The advantage of avoiding outsourcing and concentrating instead on the in-house engineering team is that they can be trained up to the required level, ensuring a decent service. "Having our own team also makes us a bigger workforce, which inevitably leads to a more exciting working environment."

The chief downside is cost. "In the long term, outsourcing is cheaper. It's also significant that we have peaks and troughs in our requirement for engineers - a problem which outsourcing could manage.

"For example, we need a high level of support during November and December, particularly the latter month, which accounts for 25 per cent of sales. At the moment, that's a time when our store-support team is really stretched. There are also quiet and busy times when it comes to opening stores, with October to February being particularly quiet."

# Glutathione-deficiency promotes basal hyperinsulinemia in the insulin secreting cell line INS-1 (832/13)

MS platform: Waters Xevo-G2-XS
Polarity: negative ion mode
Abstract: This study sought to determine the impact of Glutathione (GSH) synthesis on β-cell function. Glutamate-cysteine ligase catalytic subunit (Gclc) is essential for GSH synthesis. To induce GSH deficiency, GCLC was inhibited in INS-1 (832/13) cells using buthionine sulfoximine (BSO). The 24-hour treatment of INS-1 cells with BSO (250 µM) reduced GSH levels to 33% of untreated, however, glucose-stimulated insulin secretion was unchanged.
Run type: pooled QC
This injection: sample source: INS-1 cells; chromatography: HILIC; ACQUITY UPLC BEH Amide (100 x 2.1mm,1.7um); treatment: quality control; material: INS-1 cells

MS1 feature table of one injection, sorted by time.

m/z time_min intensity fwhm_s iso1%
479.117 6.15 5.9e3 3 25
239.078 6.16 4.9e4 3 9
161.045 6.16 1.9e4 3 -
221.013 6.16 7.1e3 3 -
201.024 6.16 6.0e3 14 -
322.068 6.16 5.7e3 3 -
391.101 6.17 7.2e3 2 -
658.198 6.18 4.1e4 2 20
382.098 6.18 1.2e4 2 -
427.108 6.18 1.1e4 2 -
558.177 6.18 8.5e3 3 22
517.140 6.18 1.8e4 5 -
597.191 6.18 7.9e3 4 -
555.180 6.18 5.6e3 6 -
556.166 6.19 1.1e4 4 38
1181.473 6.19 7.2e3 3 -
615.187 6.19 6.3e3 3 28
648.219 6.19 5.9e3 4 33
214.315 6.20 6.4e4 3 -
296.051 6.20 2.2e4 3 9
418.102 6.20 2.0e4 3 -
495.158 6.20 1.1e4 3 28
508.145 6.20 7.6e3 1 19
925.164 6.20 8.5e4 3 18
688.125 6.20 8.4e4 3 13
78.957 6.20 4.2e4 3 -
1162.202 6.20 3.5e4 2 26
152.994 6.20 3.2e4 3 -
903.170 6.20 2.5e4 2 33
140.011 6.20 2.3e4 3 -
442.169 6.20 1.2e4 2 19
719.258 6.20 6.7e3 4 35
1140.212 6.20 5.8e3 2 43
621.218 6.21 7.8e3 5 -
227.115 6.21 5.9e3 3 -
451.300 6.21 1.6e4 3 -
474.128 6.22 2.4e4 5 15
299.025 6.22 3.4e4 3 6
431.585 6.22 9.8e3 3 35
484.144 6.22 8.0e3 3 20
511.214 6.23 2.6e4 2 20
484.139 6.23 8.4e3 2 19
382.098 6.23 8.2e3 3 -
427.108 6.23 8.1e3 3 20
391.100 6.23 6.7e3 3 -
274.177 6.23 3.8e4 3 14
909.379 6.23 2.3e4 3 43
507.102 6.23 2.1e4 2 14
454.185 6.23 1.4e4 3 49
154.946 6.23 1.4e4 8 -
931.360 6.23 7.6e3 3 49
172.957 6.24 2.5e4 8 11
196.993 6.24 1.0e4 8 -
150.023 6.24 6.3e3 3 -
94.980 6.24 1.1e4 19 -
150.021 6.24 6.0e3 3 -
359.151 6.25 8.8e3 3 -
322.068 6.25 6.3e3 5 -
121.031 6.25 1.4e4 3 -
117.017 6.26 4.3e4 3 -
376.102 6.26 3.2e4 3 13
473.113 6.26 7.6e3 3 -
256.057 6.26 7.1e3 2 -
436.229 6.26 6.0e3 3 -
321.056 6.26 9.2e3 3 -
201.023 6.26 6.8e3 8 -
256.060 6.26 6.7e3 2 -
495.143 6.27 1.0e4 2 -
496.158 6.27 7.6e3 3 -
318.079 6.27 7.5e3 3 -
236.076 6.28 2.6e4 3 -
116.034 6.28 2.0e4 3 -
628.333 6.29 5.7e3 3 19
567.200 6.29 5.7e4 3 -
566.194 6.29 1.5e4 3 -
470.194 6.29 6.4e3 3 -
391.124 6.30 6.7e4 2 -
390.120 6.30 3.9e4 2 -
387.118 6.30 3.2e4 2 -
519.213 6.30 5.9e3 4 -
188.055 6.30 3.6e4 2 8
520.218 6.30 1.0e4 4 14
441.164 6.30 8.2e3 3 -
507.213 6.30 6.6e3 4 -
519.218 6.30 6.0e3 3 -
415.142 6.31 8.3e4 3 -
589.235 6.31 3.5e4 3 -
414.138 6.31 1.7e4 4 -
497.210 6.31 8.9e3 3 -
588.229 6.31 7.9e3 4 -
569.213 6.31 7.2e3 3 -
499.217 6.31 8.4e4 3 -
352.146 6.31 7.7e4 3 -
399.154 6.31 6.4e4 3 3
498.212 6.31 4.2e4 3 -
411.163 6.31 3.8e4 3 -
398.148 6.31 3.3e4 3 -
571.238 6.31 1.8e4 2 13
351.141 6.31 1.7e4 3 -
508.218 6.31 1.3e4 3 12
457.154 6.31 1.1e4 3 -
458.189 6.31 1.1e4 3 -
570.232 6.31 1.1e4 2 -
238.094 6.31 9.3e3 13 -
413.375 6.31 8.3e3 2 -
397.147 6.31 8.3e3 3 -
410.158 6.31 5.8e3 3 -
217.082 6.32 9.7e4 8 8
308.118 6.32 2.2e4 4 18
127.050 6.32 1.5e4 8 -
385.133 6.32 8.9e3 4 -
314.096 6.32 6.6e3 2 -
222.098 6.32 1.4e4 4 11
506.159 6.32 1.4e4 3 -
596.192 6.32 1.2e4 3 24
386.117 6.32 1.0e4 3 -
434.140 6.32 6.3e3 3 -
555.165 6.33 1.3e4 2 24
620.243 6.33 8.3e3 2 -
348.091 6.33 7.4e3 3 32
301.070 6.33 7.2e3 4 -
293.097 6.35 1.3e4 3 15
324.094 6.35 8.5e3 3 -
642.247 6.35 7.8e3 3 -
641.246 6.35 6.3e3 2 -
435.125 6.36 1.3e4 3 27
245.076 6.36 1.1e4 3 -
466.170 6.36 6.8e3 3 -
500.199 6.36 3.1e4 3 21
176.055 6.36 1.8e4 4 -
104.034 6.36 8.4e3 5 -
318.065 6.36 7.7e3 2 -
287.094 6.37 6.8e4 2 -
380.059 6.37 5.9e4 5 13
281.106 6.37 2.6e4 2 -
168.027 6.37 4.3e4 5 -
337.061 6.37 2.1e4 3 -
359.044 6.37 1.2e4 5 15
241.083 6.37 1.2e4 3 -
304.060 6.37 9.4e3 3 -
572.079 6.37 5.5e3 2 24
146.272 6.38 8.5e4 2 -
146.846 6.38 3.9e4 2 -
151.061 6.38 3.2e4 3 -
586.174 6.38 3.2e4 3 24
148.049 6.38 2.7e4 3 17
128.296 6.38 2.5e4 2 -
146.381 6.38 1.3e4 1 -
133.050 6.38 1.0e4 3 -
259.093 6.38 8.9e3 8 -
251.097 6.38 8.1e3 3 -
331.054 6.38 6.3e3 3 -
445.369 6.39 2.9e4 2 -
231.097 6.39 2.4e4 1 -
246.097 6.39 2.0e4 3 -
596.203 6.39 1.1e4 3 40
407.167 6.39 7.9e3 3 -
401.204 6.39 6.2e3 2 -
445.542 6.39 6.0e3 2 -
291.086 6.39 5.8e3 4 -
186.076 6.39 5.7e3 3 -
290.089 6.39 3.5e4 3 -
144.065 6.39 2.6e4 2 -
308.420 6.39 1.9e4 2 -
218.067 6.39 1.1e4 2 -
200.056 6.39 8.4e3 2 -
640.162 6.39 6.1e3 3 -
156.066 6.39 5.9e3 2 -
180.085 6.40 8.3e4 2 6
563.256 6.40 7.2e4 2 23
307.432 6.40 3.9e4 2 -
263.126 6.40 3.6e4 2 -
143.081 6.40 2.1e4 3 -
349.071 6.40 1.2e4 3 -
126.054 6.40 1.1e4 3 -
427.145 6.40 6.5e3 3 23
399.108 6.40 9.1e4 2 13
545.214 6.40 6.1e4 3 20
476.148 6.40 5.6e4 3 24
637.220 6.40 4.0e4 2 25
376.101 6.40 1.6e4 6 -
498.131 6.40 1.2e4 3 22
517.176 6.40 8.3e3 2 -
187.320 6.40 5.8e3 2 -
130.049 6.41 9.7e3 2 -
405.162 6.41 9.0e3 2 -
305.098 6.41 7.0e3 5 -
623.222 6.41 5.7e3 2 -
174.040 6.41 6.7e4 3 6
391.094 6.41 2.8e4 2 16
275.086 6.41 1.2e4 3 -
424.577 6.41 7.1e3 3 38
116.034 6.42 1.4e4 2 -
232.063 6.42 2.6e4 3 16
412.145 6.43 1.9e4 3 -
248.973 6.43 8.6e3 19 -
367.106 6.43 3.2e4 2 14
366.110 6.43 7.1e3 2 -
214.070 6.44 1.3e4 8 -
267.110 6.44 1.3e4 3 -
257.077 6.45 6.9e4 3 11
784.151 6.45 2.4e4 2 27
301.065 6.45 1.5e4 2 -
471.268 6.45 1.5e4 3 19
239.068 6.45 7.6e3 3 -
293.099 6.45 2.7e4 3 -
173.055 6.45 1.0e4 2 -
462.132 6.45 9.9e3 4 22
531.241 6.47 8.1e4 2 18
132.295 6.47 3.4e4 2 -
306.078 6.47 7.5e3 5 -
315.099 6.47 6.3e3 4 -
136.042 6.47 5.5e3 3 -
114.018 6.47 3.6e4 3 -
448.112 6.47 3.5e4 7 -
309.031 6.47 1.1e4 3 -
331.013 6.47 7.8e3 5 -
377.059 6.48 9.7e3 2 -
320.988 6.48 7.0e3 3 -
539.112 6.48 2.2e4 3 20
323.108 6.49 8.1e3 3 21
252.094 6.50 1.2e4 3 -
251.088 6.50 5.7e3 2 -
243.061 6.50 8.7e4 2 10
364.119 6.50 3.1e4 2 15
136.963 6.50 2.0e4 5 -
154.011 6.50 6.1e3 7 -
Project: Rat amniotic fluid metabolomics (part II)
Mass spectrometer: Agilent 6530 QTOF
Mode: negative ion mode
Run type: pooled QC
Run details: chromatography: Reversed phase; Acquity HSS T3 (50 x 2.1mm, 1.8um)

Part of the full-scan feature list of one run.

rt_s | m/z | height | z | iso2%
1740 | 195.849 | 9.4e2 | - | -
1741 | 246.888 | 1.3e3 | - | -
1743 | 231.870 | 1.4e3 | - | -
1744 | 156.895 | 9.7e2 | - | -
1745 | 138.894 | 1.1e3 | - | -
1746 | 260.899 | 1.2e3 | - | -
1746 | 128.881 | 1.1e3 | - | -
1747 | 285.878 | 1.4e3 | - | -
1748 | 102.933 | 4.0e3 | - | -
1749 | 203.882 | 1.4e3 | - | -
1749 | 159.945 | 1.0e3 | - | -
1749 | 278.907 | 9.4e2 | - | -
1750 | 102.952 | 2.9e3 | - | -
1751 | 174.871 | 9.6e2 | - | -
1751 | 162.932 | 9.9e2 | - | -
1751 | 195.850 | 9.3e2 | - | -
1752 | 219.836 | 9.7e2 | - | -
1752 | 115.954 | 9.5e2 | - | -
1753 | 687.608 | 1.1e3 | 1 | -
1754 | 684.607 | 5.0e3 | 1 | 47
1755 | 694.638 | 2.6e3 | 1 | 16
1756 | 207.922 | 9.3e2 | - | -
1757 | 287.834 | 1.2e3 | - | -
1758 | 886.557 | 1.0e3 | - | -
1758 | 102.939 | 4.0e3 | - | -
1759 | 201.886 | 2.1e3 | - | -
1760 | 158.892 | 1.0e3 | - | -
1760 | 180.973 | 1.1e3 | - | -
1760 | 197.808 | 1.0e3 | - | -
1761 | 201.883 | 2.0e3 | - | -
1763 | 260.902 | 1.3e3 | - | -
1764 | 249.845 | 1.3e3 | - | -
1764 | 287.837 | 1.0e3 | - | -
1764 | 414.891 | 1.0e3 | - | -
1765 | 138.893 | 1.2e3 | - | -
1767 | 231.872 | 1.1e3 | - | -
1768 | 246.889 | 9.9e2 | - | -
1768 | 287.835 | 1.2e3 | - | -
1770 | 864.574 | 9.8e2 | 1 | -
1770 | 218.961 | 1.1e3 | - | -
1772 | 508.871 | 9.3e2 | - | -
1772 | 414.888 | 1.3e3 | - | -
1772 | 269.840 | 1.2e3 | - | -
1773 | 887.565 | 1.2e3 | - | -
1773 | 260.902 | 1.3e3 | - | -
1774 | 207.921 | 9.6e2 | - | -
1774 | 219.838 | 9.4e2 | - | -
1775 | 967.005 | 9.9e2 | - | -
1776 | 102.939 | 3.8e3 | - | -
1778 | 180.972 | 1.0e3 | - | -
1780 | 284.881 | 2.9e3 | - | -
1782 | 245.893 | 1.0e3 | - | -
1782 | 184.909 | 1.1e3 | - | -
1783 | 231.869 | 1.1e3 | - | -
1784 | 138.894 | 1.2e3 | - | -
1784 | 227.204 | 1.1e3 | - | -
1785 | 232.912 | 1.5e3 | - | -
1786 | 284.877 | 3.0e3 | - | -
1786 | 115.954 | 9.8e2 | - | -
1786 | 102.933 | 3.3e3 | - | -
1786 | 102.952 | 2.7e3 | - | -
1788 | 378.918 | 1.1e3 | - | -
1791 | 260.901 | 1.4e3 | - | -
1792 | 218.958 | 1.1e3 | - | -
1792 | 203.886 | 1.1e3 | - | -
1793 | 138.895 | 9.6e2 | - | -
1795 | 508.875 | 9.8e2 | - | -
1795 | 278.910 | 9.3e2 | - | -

Further pushing Mr Doll-Steinberg towards outsourcing is the risk of a high turnover among engineering staff. "People in our organisation want to prove themselves, so after doing support for a few years, they often want to do something different and they move on."

If Softwide does opt to outsource, Mr Doll-Steinberg wants to know if he should do so with a national organisation or with firms local to each store.

www.softwide.com

WHAT THE EXPERTS SAY

Martyn Hart, chairman, the National Outsourcing Association

"Mr Doll-Steinberg should strongly consider outsourcing first-line support with a national company. That's not just because of the cost advantages, but because an outsourcer can provide cover wherever the outlets are, support peaks and troughs, and offer staff the career development prospects that the firm can't.

"An additional benefit is that SoftWide can plug into the outsourcer's expertise straight away, guaranteeing experienced staff and a much cheaper option than developing its own workforce.

"The success of the deal will be in the service level agreements (SLAs) negotiated, but since development and manufacturing of the SoftWide system have mainly been outsourced to specialist firms, the company should be able to handle this.

"SoftWide should also select an outsourcing provider with care. Many have sector-specific expertise, so to opt for a partner with retail experience would be valuable. They will be aware of the technical challenges that are peculiar to the retail market.